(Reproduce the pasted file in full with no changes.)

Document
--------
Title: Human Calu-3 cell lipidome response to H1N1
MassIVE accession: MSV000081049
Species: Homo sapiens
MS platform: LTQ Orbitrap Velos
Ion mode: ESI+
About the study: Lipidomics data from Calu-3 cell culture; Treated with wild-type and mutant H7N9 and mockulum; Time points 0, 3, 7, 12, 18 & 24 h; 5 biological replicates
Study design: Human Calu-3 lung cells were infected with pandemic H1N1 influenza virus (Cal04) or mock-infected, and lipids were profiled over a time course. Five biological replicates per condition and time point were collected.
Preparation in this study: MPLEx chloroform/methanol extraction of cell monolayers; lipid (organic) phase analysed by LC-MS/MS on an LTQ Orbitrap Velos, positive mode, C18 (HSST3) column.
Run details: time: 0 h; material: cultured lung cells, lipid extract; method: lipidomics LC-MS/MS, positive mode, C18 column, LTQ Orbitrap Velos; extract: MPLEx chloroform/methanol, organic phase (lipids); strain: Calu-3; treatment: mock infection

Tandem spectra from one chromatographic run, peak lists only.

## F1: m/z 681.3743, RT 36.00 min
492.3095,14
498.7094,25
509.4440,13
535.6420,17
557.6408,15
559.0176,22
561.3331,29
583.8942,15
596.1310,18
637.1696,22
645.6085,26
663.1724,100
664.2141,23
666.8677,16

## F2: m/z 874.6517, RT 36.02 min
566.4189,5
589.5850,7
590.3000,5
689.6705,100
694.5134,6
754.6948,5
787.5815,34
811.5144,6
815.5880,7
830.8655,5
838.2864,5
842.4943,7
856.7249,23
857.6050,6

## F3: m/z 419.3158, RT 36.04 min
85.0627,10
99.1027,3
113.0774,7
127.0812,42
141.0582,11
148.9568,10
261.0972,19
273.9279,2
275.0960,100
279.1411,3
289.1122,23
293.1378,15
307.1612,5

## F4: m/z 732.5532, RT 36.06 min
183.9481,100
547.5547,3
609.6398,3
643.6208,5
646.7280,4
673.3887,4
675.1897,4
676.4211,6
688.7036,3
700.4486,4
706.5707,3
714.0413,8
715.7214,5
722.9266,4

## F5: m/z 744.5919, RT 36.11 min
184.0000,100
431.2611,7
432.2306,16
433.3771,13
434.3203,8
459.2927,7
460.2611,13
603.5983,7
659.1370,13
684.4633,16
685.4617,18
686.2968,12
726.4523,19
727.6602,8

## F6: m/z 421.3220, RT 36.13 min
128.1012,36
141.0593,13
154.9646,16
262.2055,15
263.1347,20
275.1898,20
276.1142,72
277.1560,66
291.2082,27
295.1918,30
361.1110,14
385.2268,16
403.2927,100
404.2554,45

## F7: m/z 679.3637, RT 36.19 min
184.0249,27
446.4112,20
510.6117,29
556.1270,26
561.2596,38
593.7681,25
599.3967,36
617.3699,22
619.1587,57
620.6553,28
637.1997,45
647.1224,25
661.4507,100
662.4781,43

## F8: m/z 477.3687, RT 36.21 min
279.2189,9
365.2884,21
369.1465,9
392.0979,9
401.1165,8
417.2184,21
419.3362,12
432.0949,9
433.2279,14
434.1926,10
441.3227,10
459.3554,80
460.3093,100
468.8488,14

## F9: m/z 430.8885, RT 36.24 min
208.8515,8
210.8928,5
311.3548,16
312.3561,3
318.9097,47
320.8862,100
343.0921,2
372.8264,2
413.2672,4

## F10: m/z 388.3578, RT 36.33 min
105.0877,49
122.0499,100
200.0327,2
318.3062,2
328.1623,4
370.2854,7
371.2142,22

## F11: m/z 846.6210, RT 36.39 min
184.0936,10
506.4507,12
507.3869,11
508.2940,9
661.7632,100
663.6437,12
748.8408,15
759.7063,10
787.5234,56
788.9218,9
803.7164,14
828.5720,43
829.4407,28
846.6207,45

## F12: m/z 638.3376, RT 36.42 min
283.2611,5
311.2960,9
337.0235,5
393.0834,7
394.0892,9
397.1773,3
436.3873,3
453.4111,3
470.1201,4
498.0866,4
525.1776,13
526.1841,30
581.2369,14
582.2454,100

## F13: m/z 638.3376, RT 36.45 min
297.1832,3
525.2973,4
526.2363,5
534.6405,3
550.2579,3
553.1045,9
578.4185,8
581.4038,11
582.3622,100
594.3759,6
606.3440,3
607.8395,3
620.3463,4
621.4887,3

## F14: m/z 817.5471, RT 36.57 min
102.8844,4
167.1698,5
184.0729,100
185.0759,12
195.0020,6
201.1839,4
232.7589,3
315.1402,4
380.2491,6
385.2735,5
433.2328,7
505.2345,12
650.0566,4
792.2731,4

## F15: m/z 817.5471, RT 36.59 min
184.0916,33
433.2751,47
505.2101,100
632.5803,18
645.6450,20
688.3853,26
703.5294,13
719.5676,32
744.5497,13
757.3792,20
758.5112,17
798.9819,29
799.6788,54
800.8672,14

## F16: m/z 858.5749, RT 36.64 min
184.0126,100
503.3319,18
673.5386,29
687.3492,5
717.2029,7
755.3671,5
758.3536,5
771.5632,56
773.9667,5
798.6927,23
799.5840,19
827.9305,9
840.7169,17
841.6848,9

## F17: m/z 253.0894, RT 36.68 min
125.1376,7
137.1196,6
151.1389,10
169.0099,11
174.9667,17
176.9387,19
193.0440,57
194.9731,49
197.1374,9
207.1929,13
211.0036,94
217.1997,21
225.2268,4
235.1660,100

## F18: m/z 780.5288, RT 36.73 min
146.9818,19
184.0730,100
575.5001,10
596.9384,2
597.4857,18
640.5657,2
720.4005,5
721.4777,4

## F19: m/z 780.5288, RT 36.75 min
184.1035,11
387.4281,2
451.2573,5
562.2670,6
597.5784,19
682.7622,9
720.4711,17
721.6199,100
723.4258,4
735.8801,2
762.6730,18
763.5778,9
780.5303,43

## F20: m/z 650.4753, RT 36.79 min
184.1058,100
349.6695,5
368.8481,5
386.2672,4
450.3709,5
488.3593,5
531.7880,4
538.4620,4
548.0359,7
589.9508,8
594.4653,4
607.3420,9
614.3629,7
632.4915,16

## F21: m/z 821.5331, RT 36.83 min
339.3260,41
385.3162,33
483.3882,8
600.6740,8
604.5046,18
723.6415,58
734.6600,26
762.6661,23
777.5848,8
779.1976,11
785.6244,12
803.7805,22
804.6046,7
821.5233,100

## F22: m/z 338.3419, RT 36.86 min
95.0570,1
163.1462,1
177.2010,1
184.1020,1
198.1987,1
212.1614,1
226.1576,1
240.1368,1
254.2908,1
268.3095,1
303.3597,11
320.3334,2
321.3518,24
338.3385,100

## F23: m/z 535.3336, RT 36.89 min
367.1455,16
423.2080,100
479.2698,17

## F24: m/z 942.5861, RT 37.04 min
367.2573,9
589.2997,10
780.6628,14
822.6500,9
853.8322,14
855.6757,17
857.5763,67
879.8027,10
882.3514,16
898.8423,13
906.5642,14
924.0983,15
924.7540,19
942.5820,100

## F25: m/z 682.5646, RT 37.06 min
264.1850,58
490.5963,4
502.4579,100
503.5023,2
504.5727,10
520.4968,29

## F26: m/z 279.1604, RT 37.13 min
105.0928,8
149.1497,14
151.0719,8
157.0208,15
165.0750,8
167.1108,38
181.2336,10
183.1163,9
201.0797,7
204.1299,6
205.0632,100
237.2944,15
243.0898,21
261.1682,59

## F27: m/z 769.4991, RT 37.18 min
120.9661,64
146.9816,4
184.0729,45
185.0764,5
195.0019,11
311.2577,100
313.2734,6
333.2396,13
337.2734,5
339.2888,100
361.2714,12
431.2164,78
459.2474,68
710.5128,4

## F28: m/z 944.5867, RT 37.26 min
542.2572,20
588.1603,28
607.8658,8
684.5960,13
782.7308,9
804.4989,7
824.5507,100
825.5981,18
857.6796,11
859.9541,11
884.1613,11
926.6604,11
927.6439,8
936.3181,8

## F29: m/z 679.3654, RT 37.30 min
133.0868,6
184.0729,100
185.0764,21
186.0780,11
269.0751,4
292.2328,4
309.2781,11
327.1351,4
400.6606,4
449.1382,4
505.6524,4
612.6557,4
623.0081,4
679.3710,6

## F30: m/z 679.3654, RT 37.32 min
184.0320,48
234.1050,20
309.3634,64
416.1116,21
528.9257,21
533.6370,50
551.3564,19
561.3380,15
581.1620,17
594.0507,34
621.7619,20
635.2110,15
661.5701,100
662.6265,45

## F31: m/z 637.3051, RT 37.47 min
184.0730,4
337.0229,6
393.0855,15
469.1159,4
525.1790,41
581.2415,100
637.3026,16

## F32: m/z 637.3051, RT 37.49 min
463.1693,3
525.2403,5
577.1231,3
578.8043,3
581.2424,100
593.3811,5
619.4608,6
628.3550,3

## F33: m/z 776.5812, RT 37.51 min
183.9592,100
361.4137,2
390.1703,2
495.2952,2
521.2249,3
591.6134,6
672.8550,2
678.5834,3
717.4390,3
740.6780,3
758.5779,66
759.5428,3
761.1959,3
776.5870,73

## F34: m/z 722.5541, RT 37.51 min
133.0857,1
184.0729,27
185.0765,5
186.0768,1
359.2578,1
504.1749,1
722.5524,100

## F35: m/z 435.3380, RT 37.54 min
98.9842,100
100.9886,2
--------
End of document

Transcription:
Title: Human Calu-3 cell lipidome response to H1N1
MassIVE accession: MSV000081049
Species: Homo sapiens
MS platform: LTQ Orbitrap Velos
Ion mode: ESI+
About the study: Lipidomics data from Calu-3 cell culture; Treated with wild-type and mutant H7N9 and mockulum; Time points 0, 3, 7, 12, 18 & 24 h; 5 biological replicates
Study design: Human Calu-3 lung cells were infected with pandemic H1N1 influenza virus (Cal04) or mock-infected, and lipids were profiled over a time course. Five biological replicates per condition and time point were collected.
Preparation in this study: MPLEx chloroform/methanol extraction of cell monolayers; lipid (organic) phase analysed by LC-MS/MS on an LTQ Orbitrap Velos, positive mode, C18 (HSST3) column.
Run details: time: 0 h; material: cultured lung cells, lipid extract; method: lipidomics LC-MS/MS, positive mode, C18 column, LTQ Orbitrap Velos; extract: MPLEx chloroform/methanol, organic phase (lipids); strain: Calu-3; treatment: mock infection

Tandem spectra from one chromatographic run, peak lists only.

## F1: m/z 681.3743, RT 36.00 min
492.3095,14
498.7094,25
509.4440,13
535.6420,17
557.6408,15
559.0176,22
561.3331,29
583.8942,15
596.1310,18
637.1696,22
645.6085,26
663.1724,100
664.2141,23
666.8677,16

## F2: m/z 874.6517, RT 36.02 min
566.4189,5
589.5850,7
590.3000,5
689.6705,100
694.5134,6
754.6948,5
787.5815,34
811.5144,6
815.5880,7
830.8655,5
838.2864,5
842.4943,7
856.7249,23
857.6050,6

## F3: m/z 419.3158, RT 36.04 min
85.0627,10
99.1027,3
113.0774,7
127.0812,42
141.0582,11
148.9568,10
261.0972,19
273.9279,2
275.0960,100
279.1411,3
289.1122,23
293.1378,15
307.1612,5

## F4: m/z 732.5532, RT 36.06 min
183.9481,100
547.5547,3
609.6398,3
643.6208,5
646.7280,4
673.3887,4
675.1897,4
676.4211,6
688.7036,3
700.4486,4
706.5707,3
714.0413,8
715.7214,5
722.9266,4

## F5: m/z 744.5919, RT 36.11 min
184.0000,100
431.2611,7
432.2306,16
433.3771,13
434.3203,8
459.2927,7
460.2611,13
603.5983,7
659.1370,13
684.4633,16
685.4617,18
686.2968,12
726.4523,19
727.6602,8

## F6: m/z 421.3220, RT 36.13 min
128.1012,36
141.0593,13
154.9646,16
262.2055,15
263.1347,20
275.1898,20
276.1142,72
277.1560,66
291.2082,27
295.1918,30
361.1110,14
385.2268,16
403.2927,100
404.2554,45

## F7: m/z 679.3637, RT 36.19 min
184.0249,27
446.4112,20
510.6117,29
556.1270,26
561.2596,38
593.7681,25
599.3967,36
617.3699,22
619.1587,57
620.6553,28
637.1997,45
647.1224,25
661.4507,100
662.4781,43

## F8: m/z 477.3687, RT 36.21 min
279.2189,9
365.2884,21
369.1465,9
392.0979,9
401.1165,8
417.2184,21
419.3362,12
432.0949,9
433.2279,14
434.1926,10
441.3227,10
459.3554,80
460.3093,100
468.8488,14

## F9: m/z 430.8885, RT 36.24 min
208.8515,8
210.8928,5
311.3548,16
312.3561,3
318.9097,47
320.8862,100
343.0921,2
372.8264,2
413.2672,4

## F10: m/z 388.3578, RT 36.33 min
105.0877,49
122.0499,100
200.0327,2
318.3062,2
328.1623,4
370.2854,7
371.2142,22

## F11: m/z 846.6210, RT 36.39 min
184.0936,10
506.4507,12
507.3869,11
508.2940,9
661.7632,100
663.6437,12
748.8408,15
759.7063,10
787.5234,56
788.9218,9
803.7164,14
828.5720,43
829.4407,28
846.6207,45

## F12: m/z 638.3376, RT 36.42 min
283.2611,5
311.2960,9
337.0235,5
393.0834,7
394.0892,9
397.1773,3
436.3873,3
453.4111,3
470.1201,4
498.0866,4
525.1776,13
526.1841,30
581.2369,14
582.2454,100

## F13: m/z 638.3376, RT 36.45 min
297.1832,3
525.2973,4
526.2363,5
534.6405,3
550.2579,3
553.1045,9
578.4185,8
581.4038,11
582.3622,100
594.3759,6
606.3440,3
607.8395,3
620.3463,4
621.4887,3

## F14: m/z 817.5471, RT 36.57 min
102.8844,4
167.1698,5
184.0729,100
185.0759,12
195.0020,6
201.1839,4
232.7589,3
315.1402,4
380.2491,6
385.2735,5
433.2328,7
505.2345,12
650.0566,4
792.2731,4

## F15: m/z 817.5471, RT 36.59 min
184.0916,33
433.2751,47
505.2101,100
632.5803,18
645.6450,20
688.3853,26
703.5294,13
719.5676,32
744.5497,13
757.3792,20
758.5112,17
798.9819,29
799.6788,54
800.8672,14

## F16: m/z 858.5749, RT 36.64 min
184.0126,100
503.3319,18
673.5386,29
687.3492,5
717.2029,7
755.3671,5
758.3536,5
771.5632,56
773.9667,5
798.6927,23
799.5840,19
827.9305,9
840.7169,17
841.6848,9

## F17: m/z 253.0894, RT 36.68 min
125.1376,7
137.1196,6
151.1389,10
169.0099,11
174.9667,17
176.9387,19
193.0440,57
194.9731,49
197.1374,9
207.1929,13
211.0036,94
217.1997,21
225.2268,4
235.1660,100

## F18: m/z 780.5288, RT 36.73 min
146.9818,19
184.0730,100
575.5001,10
596.9384,2
597.4857,18
640.5657,2
720.4005,5
721.4777,4

## F19: m/z 780.5288, RT 36.75 min
184.1035,11
387.4281,2
451.2573,5
562.2670,6
597.5784,19
682.7622,9
720.4711,17
721.6199,100
723.4258,4
735.8801,2
762.6730,18
763.5778,9
780.5303,43

## F20: m/z 650.4753, RT 36.79 min
184.1058,100
349.6695,5
368.8481,5
386.2672,4
450.3709,5
488.3593,5
531.7880,4
538.4620,4
548.0359,7
589.9508,8
594.4653,4
607.3420,9
614.3629,7
632.4915,16

## F21: m/z 821.5331, RT 36.83 min
339.3260,41
385.3162,33
483.3882,8
600.6740,8
604.5046,18
723.6415,58
734.6600,26
762.6661,23
777.5848,8
779.1976,11
785.6244,12
803.7805,22
804.6046,7
821.5233,100

## F22: m/z 338.3419, RT 36.86 min
95.0570,1
163.1462,1
177.2010,1
184.1020,1
198.1987,1
212.1614,1
226.1576,1
240.1368,1
254.2908,1
268.3095,1
303.3597,11
320.3334,2
321.3518,24
338.3385,100

## F23: m/z 535.3336, RT 36.89 min
367.1455,16
423.2080,100
479.2698,17

## F24: m/z 942.5861, RT 37.04 min
367.2573,9
589.2997,10
780.6628,14
822.6500,9
853.8322,14
855.6757,17
857.5763,67
879.8027,10
882.3514,16
898.8423,13
906.5642,14
924.0983,15
924.7540,19
942.5820,100

## F25: m/z 682.5646, RT 37.06 min
264.1850,58
490.5963,4
502.4579,100
503.5023,2
504.5727,10
520.4968,29

## F26: m/z 279.1604, RT 37.13 min
105.0928,8
149.1497,14
151.0719,8
157.0208,15
165.0750,8
167.1108,38
181.2336,10
183.1163,9
201.0797,7
204.1299,6
205.0632,100
237.2944,15
243.0898,21
261.1682,59

## F27: m/z 769.4991, RT 37.18 min
120.9661,64
146.9816,4
184.0729,45
185.0764,5
195.0019,11
311.2577,100
313.2734,6
333.2396,13
337.2734,5
339.2888,100
361.2714,12
431.2164,78
459.2474,68
710.5128,4

## F28: m/z 944.5867, RT 37.26 min
542.2572,20
588.1603,28
607.8658,8
684.5960,13
782.7308,9
804.4989,7
824.5507,100
825.5981,18
857.6796,11
859.9541,11
884.1613,11
926.6604,11
927.6439,8
936.3181,8

## F29: m/z 679.3654, RT 37.30 min
133.0868,6
184.0729,100
185.0764,21
186.0780,11
269.0751,4
292.2328,4
309.2781,11
327.1351,4
400.6606,4
449.1382,4
505.6524,4
612.6557,4
623.0081,4
679.3710,6

## F30: m/z 679.3654, RT 37.32 min
184.0320,48
234.1050,20
309.3634,64
416.1116,21
528.9257,21
533.6370,50
551.3564,19
561.3380,15
581.1620,17
594.0507,34
621.7619,20
635.2110,15
661.5701,100
662.6265,45

## F31: m/z 637.3051, RT 37.47 min
184.0730,4
337.0229,6
393.0855,15
469.1159,4
525.1790,41
581.2415,100
637.3026,16

## F32: m/z 637.3051, RT 37.49 min
463.1693,3
525.2403,5
577.1231,3
578.8043,3
581.2424,100
593.3811,5
619.4608,6
628.3550,3

## F33: m/z 776.5812, RT 37.51 min
183.9592,100
361.4137,2
390.1703,2
495.2952,2
521.2249,3
591.6134,6
672.8550,2
678.5834,3
717.4390,3
740.6780,3
758.5779,66
759.5428,3
761.1959,3
776.5870,73

## F34: m/z 722.5541, RT 37.51 min
133.0857,1
184.0729,27
185.0765,5
186.0768,1
359.2578,1
504.1749,1
722.5524,100

## F35: m/z 435.3380, RT 37.54 min
98.9842,100
100.9886,2